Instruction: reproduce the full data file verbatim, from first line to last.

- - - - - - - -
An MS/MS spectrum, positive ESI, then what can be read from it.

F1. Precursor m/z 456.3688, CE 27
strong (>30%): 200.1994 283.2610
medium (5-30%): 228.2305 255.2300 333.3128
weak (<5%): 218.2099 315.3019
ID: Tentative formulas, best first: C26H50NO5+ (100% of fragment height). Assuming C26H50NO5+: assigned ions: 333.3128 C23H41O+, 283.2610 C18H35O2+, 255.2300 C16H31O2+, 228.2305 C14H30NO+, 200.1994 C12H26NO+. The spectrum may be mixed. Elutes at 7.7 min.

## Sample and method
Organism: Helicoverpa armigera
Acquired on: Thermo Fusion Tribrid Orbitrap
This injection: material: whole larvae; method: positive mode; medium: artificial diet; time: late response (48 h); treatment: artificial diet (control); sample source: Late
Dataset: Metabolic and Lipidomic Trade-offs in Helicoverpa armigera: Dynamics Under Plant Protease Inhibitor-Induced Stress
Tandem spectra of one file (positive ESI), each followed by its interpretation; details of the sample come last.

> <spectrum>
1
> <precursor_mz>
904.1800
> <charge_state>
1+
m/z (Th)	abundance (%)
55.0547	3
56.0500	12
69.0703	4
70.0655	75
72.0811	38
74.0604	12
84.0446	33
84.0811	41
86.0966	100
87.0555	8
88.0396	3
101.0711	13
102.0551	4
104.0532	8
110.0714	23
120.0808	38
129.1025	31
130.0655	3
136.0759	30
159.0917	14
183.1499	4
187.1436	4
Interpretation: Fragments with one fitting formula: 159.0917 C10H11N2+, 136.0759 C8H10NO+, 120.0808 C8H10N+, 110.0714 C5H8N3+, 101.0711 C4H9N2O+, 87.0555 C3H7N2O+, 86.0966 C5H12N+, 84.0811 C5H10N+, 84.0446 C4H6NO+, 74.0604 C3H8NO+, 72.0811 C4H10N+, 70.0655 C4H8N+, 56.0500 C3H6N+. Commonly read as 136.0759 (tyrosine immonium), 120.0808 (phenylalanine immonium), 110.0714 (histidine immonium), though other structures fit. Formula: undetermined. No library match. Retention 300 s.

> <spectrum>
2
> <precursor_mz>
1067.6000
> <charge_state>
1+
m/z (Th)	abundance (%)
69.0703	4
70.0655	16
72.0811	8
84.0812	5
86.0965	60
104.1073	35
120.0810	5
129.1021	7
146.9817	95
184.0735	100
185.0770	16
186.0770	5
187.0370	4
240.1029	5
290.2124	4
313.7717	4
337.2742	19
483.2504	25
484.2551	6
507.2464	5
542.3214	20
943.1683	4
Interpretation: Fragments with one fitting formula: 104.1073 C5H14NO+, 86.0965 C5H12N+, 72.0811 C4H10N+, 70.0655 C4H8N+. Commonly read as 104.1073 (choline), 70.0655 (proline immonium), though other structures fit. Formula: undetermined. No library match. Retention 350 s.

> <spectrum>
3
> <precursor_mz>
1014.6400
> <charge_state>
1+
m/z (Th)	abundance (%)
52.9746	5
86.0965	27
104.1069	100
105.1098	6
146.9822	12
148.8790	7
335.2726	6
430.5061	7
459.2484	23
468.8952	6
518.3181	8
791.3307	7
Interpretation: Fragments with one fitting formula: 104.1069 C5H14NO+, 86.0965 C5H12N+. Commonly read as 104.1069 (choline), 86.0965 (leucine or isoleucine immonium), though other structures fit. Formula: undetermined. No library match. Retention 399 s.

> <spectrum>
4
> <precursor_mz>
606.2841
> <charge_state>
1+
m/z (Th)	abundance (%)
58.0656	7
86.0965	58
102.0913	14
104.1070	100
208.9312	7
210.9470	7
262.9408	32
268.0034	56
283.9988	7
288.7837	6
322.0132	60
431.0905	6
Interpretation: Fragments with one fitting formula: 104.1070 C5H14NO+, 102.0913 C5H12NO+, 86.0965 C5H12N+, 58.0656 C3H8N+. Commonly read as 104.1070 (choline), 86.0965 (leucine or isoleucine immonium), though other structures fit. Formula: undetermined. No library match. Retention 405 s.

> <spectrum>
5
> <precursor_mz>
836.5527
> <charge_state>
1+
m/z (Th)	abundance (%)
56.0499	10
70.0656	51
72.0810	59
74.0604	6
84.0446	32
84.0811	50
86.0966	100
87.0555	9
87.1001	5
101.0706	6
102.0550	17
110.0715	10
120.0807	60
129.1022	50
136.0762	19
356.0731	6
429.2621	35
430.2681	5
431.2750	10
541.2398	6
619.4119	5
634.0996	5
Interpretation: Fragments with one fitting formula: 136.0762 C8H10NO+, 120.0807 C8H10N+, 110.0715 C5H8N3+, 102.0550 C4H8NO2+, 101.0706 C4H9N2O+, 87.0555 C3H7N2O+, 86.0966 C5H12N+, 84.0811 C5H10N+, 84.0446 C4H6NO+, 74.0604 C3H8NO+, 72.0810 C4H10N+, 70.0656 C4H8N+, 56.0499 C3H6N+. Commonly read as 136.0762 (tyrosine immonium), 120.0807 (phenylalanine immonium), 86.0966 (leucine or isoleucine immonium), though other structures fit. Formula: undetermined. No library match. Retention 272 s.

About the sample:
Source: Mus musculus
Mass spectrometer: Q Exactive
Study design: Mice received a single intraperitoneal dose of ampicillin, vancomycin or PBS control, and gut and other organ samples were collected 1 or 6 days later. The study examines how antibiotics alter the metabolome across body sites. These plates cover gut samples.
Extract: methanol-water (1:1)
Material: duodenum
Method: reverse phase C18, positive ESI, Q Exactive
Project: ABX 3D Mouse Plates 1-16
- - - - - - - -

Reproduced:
An MS/MS spectrum, positive ESI, then what can be read from it.

F1. Precursor m/z 456.3688, CE 27
strong (>30%): 200.1994 283.2610
medium (5-30%): 228.2305 255.2300 333.3128
weak (<5%): 218.2099 315.3019
ID: Tentative formulas, best first: C26H50NO5+ (100% of fragment height). Assuming C26H50NO5+: assigned ions: 333.3128 C23H41O+, 283.2610 C18H35O2+, 255.2300 C16H31O2+, 228.2305 C14H30NO+, 200.1994 C12H26NO+. The spectrum may be mixed. Elutes at 7.7 min.

## Sample and method
Organism: Helicoverpa armigera
Acquired on: Thermo Fusion Tribrid Orbitrap
This injection: material: whole larvae; method: positive mode; medium: artificial diet; time: late response (48 h); treatment: artificial diet (control); sample source: Late
Dataset: Metabolic and Lipidomic Trade-offs in Helicoverpa armigera: Dynamics Under Plant Protease Inhibitor-Induced Stress
Tandem spectra of one file (positive ESI), each followed by its interpretation; details of the sample come last.

> <spectrum>
1
> <precursor_mz>
904.1800
> <charge_state>
1+
m/z (Th)	abundance (%)
55.0547	3
56.0500	12
69.0703	4
70.0655	75
72.0811	38
74.0604	12
84.0446	33
84.0811	41
86.0966	100
87.0555	8
88.0396	3
101.0711	13
102.0551	4
104.0532	8
110.0714	23
120.0808	38
129.1025	31
130.0655	3
136.0759	30
159.0917	14
183.1499	4
187.1436	4
Interpretation: Fragments with one fitting formula: 159.0917 C10H11N2+, 136.0759 C8H10NO+, 120.0808 C8H10N+, 110.0714 C5H8N3+, 101.0711 C4H9N2O+, 87.0555 C3H7N2O+, 86.0966 C5H12N+, 84.0811 C5H10N+, 84.0446 C4H6NO+, 74.0604 C3H8NO+, 72.0811 C4H10N+, 70.0655 C4H8N+, 56.0500 C3H6N+. Commonly read as 136.0759 (tyrosine immonium), 120.0808 (phenylalanine immonium), 110.0714 (histidine immonium), though other structures fit. Formula: undetermined. No library match. Retention 300 s.

> <spectrum>
2
> <precursor_mz>
1067.6000
> <charge_state>
1+
m/z (Th)	abundance (%)
69.0703	4
70.0655	16
72.0811	8
84.0812	5
86.0965	60
104.1073	35
120.0810	5
129.1021	7
146.9817	95
184.0735	100
185.0770	16
186.0770	5
187.0370	4
240.1029	5
290.2124	4
313.7717	4
337.2742	19
483.2504	25
484.2551	6
507.2464	5
542.3214	20
943.1683	4
Interpretation: Fragments with one fitting formula: 104.1073 C5H14NO+, 86.0965 C5H12N+, 72.0811 C4H10N+, 70.0655 C4H8N+. Commonly read as 104.1073 (choline), 70.0655 (proline immonium), though other structures fit. Formula: undetermined. No library match. Retention 350 s.

> <spectrum>
3
> <precursor_mz>
1014.6400
> <charge_state>
1+
m/z (Th)	abundance (%)
52.9746	5
86.0965	27
104.1069	100
105.1098	6
146.9822	12
148.8790	7
335.2726	6
430.5061	7
459.2484	23
468.8952	6
518.3181	8
791.3307	7
Interpretation: Fragments with one fitting formula: 104.1069 C5H14NO+, 86.0965 C5H12N+. Commonly read as 104.1069 (choline), 86.0965 (leucine or isoleucine immonium), though other structures fit. Formula: undetermined. No library match. Retention 399 s.

> <spectrum>
4
> <precursor_mz>
606.2841
> <charge_state>
1+
m/z (Th)	abundance (%)
58.0656	7
86.0965	58
102.0913	14
104.1070	100
208.9312	7
210.9470	7
262.9408	32
268.0034	56
283.9988	7
288.7837	6
322.0132	60
431.0905	6
Interpretation: Fragments with one fitting formula: 104.1070 C5H14NO+, 102.0913 C5H12NO+, 86.0965 C5H12N+, 58.0656 C3H8N+. Commonly read as 104.1070 (choline), 86.0965 (leucine or isoleucine immonium), though other structures fit. Formula: undetermined. No library match. Retention 405 s.

> <spectrum>
5
> <precursor_mz>
836.5527
> <charge_state>
1+
m/z (Th)	abundance (%)
56.0499	10
70.0656	51
72.0810	59
74.0604	6
84.0446	32
84.0811	50
86.0966	100
87.0555	9
87.1001	5
101.0706	6
102.0550	17
110.0715	10
120.0807	60
129.1022	50
136.0762	19
356.0731	6
429.2621	35
430.2681	5
431.2750	10
541.2398	6
619.4119	5
634.0996	5
Interpretation: Fragments with one fitting formula: 136.0762 C8H10NO+, 120.0807 C8H10N+, 110.0715 C5H8N3+, 102.0550 C4H8NO2+, 101.0706 C4H9N2O+, 87.0555 C3H7N2O+, 86.0966 C5H12N+, 84.0811 C5H10N+, 84.0446 C4H6NO+, 74.0604 C3H8NO+, 72.0810 C4H10N+, 70.0656 C4H8N+, 56.0499 C3H6N+. Commonly read as 136.0762 (tyrosine immonium), 120.0807 (phenylalanine immonium), 86.0966 (leucine or isoleucine immonium), though other structures fit. Formula: undetermined. No library match. Retention 272 s.

About the sample:
Source: Mus musculus
Mass spectrometer: Q Exactive
Study design: Mice received a single intraperitoneal dose of ampicillin, vancomycin or PBS control, and gut and other organ samples were collected 1 or 6 days later. The study examines how antibiotics alter the metabolome across body sites. These plates cover gut samples.
Extract: methanol-water (1:1)
Material: duodenum
Method: reverse phase C18, positive ESI, Q Exactive
Project: ABX 3D Mouse Plates 1-16